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‘Tammy’s Always Dying’: Amy Jo Johnson on Her Sophomore Directing Debut


To some, Amy Jo Johnson will always be the Pink Power Ranger from the Mighty Morphin Power Rangers, and to others, she will forever be Felicity’s best friend on Felicity. But these days, Johnson is focused solely on directing.

After moving to Canada in 2005, she became a dual US/Canadian citizen, eventually landing a role on the Canadian procedural crime series Flashpoint. When the show ended in 2012, the actress transitioned to directing, studying filmmaking at the Canadian Film Centre, and making her directorial debut with the microbudget feature The Space Between, which she also wrote and co-starred in.

For her sophomore debut, Johnson collaborated with her Canadian Film Centre colleague, screenwriter Joanne Sarazen, on the drama Tammy’s Always Dying. The film centers around a 35-year-old bartender (Anastasia Phillips) in a small town who spent her whole life taking care of her self-destructive, alcoholic mother (Felicity Huffman). When the mother becomes terminally ill, both must come to terms with how their codependent relationship has devolved into the current state.

Tammy made its debut at the 2019 Toronto International Film Festival, where Johnson earned a nomination for Best Canadian Feature Film. She spoke to Casting Networks about putting together the film, and how the current pandemic has altered the film’s release.

 

How did you manage to convince an Oscar nominee like Felicity Huffman to star in a Canadian indie feature with only a $2 million budget?

My former manager in Los Angeles, Joanie Burstein, got it into her hands, which was everything. Felicity loved the script. I flew to New York and met with her, and she signed on. That was so generous of her, considering I had only done one other feature. She truly believed in the material. She came up to Toronto for the shoot and brought her A-game. She gave 150 percent. With the tone she set, everybody else had to rise to the occasion and give 150 percent as well.

 

How did you find Anastasia Phillips, the female lead opposite Huffman?

I worked with Stephanie Gorin, a casting director here in Toronto. For the part of Cathy, the 35-year-old daughter, I saw probably 50 tapes of actresses. It was fascinating going through them. There’s something that happens to a woman at 35 where they start to do Botox and fillers. I knew I didn’t want that look in the movie because it just wouldn’t fit with the character. When I saw Anastasia’s tape, I was blown away. I knew at that moment she was our Cathy. We did have her come in to audition as well, and she nailed it.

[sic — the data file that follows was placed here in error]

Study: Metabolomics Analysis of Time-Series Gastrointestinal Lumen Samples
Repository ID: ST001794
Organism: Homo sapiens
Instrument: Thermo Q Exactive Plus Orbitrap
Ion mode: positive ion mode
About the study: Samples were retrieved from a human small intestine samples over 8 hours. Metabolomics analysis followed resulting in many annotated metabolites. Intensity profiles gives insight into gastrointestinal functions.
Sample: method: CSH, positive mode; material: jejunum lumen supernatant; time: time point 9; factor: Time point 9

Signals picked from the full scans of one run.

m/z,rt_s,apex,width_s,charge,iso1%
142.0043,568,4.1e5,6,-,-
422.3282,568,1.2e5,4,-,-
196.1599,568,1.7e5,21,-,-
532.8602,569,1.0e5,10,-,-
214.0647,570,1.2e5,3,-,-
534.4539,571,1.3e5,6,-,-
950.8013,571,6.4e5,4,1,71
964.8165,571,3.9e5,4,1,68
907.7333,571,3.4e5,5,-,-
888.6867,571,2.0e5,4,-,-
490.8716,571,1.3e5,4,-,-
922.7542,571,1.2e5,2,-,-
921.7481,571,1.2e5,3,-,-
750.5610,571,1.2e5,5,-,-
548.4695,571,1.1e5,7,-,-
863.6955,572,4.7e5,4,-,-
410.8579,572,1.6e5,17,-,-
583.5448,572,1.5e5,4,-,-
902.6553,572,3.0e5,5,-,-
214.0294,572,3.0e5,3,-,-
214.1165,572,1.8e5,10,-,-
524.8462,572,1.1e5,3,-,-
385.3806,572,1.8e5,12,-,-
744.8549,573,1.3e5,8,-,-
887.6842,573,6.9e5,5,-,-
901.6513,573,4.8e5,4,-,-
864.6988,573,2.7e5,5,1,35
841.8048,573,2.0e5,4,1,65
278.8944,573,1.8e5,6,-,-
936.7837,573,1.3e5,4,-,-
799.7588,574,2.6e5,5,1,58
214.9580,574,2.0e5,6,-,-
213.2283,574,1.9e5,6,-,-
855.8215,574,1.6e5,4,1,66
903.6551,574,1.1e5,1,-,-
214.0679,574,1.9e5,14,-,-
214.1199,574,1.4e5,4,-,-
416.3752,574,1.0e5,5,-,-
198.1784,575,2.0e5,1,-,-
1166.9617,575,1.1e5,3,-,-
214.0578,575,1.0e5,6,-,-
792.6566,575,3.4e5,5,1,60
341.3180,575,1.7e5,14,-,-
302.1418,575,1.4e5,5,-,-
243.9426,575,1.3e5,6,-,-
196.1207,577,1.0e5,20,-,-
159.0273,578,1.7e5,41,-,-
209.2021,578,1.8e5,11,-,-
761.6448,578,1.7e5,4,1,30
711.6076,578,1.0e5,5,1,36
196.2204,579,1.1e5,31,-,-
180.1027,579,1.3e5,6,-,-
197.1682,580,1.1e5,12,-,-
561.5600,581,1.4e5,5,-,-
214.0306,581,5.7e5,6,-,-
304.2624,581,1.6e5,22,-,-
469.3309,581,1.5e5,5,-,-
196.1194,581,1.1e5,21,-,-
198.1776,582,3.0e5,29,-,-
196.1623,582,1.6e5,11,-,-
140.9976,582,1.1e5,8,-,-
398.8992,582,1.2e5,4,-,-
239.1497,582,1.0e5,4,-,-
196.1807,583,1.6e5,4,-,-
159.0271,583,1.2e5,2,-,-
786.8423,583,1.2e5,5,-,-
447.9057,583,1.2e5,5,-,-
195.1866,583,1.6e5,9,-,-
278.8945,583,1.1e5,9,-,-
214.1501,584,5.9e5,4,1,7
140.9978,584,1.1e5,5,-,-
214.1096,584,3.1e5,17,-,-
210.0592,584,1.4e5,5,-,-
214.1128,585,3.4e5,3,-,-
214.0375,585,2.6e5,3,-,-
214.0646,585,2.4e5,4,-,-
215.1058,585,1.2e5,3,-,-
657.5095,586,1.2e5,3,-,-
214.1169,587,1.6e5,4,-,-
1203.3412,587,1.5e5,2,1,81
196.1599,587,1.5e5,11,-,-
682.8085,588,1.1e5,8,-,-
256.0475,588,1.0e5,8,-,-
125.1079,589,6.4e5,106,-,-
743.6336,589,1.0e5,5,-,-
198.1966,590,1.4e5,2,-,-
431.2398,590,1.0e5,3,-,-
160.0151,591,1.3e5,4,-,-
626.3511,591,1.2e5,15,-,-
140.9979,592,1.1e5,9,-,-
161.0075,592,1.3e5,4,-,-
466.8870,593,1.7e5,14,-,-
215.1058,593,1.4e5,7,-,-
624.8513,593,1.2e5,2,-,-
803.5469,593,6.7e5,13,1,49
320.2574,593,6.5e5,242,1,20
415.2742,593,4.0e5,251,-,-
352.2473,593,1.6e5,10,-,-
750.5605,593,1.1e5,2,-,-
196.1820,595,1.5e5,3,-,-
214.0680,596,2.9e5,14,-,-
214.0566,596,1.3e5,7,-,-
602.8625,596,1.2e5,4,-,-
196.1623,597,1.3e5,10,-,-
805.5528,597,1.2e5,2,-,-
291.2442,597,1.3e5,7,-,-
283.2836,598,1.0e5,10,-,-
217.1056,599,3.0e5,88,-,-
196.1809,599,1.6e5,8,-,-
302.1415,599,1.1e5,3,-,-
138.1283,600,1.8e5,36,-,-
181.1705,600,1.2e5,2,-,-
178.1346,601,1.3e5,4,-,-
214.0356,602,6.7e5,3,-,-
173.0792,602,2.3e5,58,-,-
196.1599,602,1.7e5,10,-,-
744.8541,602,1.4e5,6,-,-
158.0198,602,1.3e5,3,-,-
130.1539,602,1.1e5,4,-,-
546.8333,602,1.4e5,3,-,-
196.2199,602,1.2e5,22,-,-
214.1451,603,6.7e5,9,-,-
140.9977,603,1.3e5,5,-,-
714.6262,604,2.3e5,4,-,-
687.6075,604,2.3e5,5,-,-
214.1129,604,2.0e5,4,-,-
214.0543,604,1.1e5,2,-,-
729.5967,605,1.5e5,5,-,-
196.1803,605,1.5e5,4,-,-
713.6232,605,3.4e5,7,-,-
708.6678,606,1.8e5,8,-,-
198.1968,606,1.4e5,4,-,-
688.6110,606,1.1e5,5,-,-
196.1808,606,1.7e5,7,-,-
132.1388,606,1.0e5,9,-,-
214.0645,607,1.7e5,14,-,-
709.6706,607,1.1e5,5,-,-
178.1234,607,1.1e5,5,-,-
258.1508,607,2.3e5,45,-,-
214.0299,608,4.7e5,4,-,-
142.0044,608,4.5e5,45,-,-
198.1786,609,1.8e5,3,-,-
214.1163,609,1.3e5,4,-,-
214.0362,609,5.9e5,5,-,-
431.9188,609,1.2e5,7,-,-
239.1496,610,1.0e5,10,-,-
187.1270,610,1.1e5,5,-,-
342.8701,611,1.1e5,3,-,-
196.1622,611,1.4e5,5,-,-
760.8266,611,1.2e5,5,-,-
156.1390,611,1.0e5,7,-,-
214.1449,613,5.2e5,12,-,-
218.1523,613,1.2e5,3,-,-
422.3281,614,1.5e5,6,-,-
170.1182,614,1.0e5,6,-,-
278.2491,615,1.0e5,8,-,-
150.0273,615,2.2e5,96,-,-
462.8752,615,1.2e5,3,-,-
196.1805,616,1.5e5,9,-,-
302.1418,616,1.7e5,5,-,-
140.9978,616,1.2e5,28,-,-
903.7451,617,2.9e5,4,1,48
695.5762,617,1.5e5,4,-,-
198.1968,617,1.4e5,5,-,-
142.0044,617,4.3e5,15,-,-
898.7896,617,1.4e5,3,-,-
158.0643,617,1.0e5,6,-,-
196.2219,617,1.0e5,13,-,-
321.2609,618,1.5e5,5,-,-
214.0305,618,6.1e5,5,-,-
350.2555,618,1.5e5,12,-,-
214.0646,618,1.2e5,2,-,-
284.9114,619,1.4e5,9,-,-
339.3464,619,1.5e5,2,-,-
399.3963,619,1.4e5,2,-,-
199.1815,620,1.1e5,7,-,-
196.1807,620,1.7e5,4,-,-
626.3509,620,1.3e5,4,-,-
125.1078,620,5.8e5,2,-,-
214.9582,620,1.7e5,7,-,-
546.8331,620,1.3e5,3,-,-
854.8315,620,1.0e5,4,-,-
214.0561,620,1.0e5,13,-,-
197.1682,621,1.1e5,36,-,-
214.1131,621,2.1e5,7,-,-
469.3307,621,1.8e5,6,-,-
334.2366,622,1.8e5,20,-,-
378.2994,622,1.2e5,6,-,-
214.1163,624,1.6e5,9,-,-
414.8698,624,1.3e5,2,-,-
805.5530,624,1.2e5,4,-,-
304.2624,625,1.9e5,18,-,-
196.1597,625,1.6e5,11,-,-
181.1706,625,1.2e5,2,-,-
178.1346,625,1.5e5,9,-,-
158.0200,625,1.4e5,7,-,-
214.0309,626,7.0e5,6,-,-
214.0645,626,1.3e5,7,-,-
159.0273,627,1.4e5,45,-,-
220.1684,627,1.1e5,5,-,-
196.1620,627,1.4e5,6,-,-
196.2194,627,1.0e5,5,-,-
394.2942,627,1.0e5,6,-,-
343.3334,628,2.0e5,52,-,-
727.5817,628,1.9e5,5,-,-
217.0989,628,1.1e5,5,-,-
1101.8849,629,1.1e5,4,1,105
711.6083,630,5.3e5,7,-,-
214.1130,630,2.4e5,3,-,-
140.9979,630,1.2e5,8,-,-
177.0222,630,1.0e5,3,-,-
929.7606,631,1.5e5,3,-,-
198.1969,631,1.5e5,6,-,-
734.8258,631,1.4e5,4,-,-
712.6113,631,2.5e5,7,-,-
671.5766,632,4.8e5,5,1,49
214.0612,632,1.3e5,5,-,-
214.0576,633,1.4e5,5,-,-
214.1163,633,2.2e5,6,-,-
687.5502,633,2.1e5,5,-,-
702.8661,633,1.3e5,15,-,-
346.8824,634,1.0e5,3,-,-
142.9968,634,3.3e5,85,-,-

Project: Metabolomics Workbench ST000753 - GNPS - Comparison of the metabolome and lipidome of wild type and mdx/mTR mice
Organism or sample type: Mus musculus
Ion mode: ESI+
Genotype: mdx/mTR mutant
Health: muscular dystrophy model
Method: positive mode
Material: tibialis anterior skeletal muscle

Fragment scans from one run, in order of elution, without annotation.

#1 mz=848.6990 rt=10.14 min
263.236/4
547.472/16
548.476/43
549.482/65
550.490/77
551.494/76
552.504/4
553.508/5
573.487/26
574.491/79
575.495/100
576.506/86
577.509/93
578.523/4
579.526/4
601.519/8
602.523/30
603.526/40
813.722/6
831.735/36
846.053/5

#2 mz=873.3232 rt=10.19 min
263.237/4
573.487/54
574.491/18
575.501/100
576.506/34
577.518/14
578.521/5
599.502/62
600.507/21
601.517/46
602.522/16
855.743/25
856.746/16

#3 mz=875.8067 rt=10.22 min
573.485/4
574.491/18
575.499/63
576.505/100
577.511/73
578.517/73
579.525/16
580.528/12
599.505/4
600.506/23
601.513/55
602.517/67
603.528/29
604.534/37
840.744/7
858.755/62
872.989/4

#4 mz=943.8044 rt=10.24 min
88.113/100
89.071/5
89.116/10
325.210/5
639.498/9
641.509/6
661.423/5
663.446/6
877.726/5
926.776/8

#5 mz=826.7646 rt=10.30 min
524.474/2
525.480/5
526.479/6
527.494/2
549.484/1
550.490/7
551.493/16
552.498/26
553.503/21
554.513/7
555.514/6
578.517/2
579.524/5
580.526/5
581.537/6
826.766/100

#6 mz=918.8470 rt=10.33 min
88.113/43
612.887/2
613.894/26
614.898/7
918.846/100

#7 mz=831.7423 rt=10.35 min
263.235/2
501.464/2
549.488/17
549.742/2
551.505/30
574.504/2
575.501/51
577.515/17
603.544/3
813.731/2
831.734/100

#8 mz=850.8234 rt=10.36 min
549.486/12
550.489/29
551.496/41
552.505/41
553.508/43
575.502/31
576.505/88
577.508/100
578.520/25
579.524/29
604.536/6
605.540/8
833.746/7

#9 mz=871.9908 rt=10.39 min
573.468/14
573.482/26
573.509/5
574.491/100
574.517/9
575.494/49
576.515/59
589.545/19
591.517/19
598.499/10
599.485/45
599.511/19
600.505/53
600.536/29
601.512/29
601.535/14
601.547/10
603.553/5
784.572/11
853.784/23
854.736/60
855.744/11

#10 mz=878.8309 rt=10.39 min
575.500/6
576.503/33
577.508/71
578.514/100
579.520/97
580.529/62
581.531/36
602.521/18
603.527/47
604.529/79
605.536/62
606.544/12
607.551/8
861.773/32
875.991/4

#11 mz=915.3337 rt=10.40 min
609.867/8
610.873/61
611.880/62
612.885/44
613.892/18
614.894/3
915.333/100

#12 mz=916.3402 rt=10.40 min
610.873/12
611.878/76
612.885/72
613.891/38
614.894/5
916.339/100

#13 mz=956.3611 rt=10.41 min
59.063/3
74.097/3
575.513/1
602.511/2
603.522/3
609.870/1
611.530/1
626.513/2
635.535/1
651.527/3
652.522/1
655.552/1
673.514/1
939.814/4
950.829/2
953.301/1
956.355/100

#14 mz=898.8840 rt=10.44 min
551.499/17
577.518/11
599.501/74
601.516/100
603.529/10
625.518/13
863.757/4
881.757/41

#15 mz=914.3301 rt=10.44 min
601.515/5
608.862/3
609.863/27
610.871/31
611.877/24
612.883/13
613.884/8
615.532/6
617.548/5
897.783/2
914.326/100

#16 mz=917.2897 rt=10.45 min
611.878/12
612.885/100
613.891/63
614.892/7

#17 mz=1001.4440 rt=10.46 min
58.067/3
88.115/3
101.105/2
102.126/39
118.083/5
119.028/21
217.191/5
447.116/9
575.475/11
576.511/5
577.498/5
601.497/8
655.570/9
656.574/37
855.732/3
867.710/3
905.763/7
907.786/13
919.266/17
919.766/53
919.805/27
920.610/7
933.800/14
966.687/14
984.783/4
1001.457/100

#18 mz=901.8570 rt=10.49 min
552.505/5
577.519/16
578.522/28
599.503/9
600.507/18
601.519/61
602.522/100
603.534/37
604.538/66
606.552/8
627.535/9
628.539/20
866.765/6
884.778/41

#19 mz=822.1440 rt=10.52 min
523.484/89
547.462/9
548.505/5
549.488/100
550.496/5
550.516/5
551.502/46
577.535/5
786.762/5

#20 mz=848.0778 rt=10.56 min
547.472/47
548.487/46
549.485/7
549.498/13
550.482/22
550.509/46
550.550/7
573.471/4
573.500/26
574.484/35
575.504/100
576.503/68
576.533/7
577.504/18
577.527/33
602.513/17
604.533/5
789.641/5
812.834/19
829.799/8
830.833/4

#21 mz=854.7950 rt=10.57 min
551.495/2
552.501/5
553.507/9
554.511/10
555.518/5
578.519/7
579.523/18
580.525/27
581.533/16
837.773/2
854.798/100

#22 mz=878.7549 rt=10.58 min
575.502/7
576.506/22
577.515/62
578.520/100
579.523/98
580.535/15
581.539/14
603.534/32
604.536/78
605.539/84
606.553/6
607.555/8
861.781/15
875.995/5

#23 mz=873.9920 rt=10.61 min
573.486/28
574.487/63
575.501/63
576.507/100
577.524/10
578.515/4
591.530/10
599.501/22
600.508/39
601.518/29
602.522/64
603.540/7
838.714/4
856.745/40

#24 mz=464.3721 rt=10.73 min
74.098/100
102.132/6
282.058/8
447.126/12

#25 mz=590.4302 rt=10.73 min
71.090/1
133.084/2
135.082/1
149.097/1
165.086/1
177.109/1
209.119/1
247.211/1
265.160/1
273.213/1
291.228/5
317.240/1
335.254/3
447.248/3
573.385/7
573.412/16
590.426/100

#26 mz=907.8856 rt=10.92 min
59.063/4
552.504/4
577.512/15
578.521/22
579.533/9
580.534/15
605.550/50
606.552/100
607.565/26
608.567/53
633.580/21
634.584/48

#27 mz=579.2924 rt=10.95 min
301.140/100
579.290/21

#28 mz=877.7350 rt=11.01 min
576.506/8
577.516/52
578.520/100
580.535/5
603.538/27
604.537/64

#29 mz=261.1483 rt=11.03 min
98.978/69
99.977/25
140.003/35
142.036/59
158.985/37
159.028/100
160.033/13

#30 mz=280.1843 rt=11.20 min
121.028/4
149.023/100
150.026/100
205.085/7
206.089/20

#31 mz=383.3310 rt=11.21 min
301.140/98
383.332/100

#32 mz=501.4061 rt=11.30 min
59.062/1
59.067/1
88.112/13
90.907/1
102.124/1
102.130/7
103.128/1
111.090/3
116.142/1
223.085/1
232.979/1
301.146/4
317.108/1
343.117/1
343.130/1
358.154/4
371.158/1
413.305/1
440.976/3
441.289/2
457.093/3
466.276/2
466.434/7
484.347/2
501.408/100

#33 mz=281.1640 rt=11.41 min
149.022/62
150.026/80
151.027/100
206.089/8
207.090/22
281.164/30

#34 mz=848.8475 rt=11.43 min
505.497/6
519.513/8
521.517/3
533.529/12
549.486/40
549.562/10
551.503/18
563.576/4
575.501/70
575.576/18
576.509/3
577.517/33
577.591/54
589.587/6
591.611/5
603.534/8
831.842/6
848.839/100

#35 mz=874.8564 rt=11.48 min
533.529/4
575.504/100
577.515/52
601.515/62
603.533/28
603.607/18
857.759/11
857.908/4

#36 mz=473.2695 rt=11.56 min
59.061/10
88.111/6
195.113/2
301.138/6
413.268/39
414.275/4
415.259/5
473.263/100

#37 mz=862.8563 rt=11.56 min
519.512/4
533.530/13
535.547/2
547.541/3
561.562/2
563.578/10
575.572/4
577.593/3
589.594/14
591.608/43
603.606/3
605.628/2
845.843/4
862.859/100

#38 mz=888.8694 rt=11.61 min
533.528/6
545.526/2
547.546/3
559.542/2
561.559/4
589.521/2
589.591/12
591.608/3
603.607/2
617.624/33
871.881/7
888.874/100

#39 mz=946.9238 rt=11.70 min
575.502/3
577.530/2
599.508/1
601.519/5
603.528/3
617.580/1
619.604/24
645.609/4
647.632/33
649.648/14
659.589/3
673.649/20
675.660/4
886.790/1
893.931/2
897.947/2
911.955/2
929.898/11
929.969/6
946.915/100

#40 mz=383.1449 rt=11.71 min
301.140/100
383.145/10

As a rising director, what did you learn by working with a veteran like Felicity?

Felicity suggested we have a “no sides on set rule” so actors would have to show up off-book. It was such a gift for her to give me that. I think I will always do that as a director because it just frees up the actors to be able to play.

 

Do you find that with all your acting experience, you tend to be an actor’s director?

I don’t think I’m an actor’s director, but more a creative and technical director. That comes from being on a set for 25 years and watching how it all worked. I get very into the shots and collaborating with my DP and my production designer to create the look of the movie. With the casting process, I like hiring actors who truly fit the role and then letting them bring what they have to the table, because that’s why I cast them.

How significant was it for you to have Tammy premiere at the Toronto International Film Festival?

It was the most amazing thing for my career, and I am so grateful. It felt like a coming-out party for me as a filmmaker. Having it premiere in the city I live in was pretty special.

 

The film comes out on VOD May 1st, which is the original release date. The only thing that’s not happening is the simultaneous theatrical release due to the pandemic that’s keeping theaters closed. Any plans to do anything special for the release date?

We’re going to do a Zoom premiere, get dressed up, have a contest. Greg Grunberg (who co-starred with Johnson on Felicity) will host the premiere party on Friday with me; Joanne Sarazen, the writer; and Anastasia Phillips, who played Cathy. He’s such a good friend and great guy.

 

When you look back at your acting career, what do you think of it?

I look back at my acting career and I think I was the laziest actor in the world! [laughs] I had an ability to come off very natural, which meant I didn’t always put a ton of work into it. Now, as a director — and it sounds awful — I don’t have the patience for those kinds of actors [laughs]. But I think my laziness was also because of my lack of passion for what I was doing.

 

Have you found your passion with filmmaking?

Filmmaking is all I want to do! I love it so much. Canada is such an incredible place to be an emerging filmmaker, with all the government grants. There is so much support for filmmakers here.

 

With actors quarantined at home, what do you suggest for them to do to keep honing their craft?

When I was acting, I loved having friends over to read scripts and do improv. Why not join friends on Zoom and keep exercising those muscles?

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2 Comments

  • Brian Flaherty says:

    This was wery excellent story . I agree with everything that was said about acting and also how you direct with passion! As aactor of 25yrs i believe that i have to become the part of the action of every sceen. To me its amazing how it just clicks in and becomes 2rd nature after years of acting I just believe that its a great movie people are going to love Congratulations! You deserve it .

  • Going to share this article with my classes. Such good subtextual advice here, i.e. “off book”, casting, etc…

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